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Sweep Over My Soul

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Album Review

Messenger, Luciano's second album for the Island label, was a revelation for the masses; while its predecessor leaned heavily toward the modern R&B market, this set boasted a dizzying diversity of sounds and styles, a reflection of the album bundling up a batch of recent Jamaican hits. With Luciano now signed to the reggae label VP, Sweep Over My Soul is a truer representation of the artist and his producer, Philip "Fatis" Burrell, and all the better for it. The point of entry for most fans was the gorgeous title track and the breezy bounce of "Ulterior Motive," both of which had already smashed into favor on 45s the previous year. That latter number confronts false friends, as the former Luciano's fervid devotion to Jah sweeps out, a theme that is echoed on "Talking Bout," where the singer joins forces with Morgan Heritage to discuss the glory of Jah's love. For those who have not yet seen the light, "Final Call," another popular single, gives a last warning to the heathens, set to a superb blend of soul and R&B and boasting a superb dubby production. "When Will I Be Home?" is also a dubby delight, wherein Luciano daydreams about returning to Africa. One of the most intriguing numbers is "Can't Stop Jah Works," a number obviously inspired by the singer's meeting with Mutabaruka (Luciano guested on the dub poet's "Psalm 24"). Set to an evocative backing that blends faux flute, Cat Coore's Spanish-tinged guitar passages, and a simmering rhythm, the singer shifts from inspired spoken word verses to the sung chorus. Burrell shows off his own creative genius with a superb soca version of Cat Stevens' 1971 soft rock hit "Wild World," where Luciano insists "You Can" do anything if you believe in yourself. Faith in one's self and in Jah also imbues the upbeat roots of "When Man on Earth," another highlight of the set, while the sublime "Hold Strong" offers a similar message. The superb "Jonah" takes culture to the kiddies, and here Luciano uses Bible stories to help instill pride and self-confidence. "Poor Youths" is aimed at a slightly older crowd, a sufferer's song offered up as a dancehall delight. Both songs were popular singles. Sly Dunbar, Donald Dennis, Robbie Lyn, and Dean Fraser are among the backing musicians, and as always, Burrell's jungly rhythms fire the numbers, but the majority also feature rich arrangements that lean toward roots in their minor keys, but incorporate other flavors. In this regard, Sweep has a more coherent and satisfying sound than its predecessor. The atmospheres are thick and nuanced, and beautifully enhance Luciano's strong and thoughtful performances. Another masterpiece.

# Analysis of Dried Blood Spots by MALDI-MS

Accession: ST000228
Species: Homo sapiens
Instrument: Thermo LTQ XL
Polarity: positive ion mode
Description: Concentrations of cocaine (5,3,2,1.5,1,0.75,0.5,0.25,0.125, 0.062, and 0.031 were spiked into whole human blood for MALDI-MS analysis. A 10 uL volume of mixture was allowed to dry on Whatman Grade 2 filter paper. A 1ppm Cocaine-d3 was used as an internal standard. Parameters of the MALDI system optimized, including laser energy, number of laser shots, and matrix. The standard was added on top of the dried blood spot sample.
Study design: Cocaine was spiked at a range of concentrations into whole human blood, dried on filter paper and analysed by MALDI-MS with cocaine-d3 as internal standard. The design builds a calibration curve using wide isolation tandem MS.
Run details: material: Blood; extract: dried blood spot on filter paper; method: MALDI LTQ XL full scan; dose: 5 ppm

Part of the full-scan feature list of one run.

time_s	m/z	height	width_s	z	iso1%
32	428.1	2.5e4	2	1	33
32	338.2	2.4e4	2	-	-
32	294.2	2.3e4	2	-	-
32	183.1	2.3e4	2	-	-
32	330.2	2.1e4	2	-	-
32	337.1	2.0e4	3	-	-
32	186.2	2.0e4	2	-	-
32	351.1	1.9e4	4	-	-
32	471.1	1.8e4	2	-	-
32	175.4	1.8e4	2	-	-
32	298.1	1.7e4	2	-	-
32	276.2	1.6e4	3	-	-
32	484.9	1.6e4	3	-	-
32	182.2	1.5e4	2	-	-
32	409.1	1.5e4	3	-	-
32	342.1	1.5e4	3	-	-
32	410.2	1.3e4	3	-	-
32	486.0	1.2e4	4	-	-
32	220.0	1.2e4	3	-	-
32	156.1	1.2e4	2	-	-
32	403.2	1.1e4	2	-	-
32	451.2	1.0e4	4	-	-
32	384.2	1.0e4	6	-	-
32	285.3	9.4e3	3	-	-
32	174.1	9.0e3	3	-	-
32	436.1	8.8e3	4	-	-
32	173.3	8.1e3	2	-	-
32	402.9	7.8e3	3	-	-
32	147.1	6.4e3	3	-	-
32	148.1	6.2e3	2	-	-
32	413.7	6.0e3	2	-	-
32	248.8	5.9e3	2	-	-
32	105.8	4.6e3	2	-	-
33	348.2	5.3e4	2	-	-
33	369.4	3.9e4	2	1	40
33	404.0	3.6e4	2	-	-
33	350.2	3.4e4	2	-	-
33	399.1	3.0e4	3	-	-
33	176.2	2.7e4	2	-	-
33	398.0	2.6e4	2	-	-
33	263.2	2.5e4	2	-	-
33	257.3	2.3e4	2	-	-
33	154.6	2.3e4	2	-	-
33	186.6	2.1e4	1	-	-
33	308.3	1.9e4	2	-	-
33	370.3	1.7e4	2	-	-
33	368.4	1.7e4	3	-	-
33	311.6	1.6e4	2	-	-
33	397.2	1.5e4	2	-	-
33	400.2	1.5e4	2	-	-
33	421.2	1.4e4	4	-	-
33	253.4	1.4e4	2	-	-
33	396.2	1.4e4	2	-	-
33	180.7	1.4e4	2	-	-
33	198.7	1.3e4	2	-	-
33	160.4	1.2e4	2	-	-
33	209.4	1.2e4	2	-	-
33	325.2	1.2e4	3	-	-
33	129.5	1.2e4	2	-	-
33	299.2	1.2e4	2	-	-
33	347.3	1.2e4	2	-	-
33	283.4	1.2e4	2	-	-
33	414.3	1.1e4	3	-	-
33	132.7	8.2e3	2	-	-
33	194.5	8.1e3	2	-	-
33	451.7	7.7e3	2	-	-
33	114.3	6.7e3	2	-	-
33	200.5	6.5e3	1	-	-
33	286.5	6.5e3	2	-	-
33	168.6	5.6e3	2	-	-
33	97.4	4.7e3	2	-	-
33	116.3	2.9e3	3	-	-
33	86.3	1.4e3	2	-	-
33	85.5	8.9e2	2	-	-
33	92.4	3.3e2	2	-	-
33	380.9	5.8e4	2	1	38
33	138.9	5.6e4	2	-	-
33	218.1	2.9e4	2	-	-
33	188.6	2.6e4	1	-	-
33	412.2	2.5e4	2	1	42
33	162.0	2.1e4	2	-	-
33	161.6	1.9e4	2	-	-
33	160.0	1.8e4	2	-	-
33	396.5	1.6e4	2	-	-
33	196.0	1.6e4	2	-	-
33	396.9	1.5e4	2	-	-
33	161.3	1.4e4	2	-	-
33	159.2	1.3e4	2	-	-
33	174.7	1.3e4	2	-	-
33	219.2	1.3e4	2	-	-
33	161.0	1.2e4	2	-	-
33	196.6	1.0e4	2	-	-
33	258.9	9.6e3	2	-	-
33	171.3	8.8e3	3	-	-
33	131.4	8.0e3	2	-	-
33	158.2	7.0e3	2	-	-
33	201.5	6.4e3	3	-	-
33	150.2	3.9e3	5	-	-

Born: October 20, 1964 in Davey Town, Jamaica

Genre: Reggae

Years Active: '90s, '00s, '10s

A superstar in his native Jamaica, Luciano combines his love of God and beauty into a soulful, spiritual blend of rock and R&B-tinged reggae. Born Jepther McClymont in Davey Town, he began his musical career singing in church and moved to Kingston to pursue music professionally. After McClymont had worked with prominent reggae producers like Herman Chin-Loy and labels like Aquarius and Sky High, Homer Harris of Blue Mountain changed McClymont's name. Now known as Luciano, he released singles for...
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Sweep Over My Soul, Luciano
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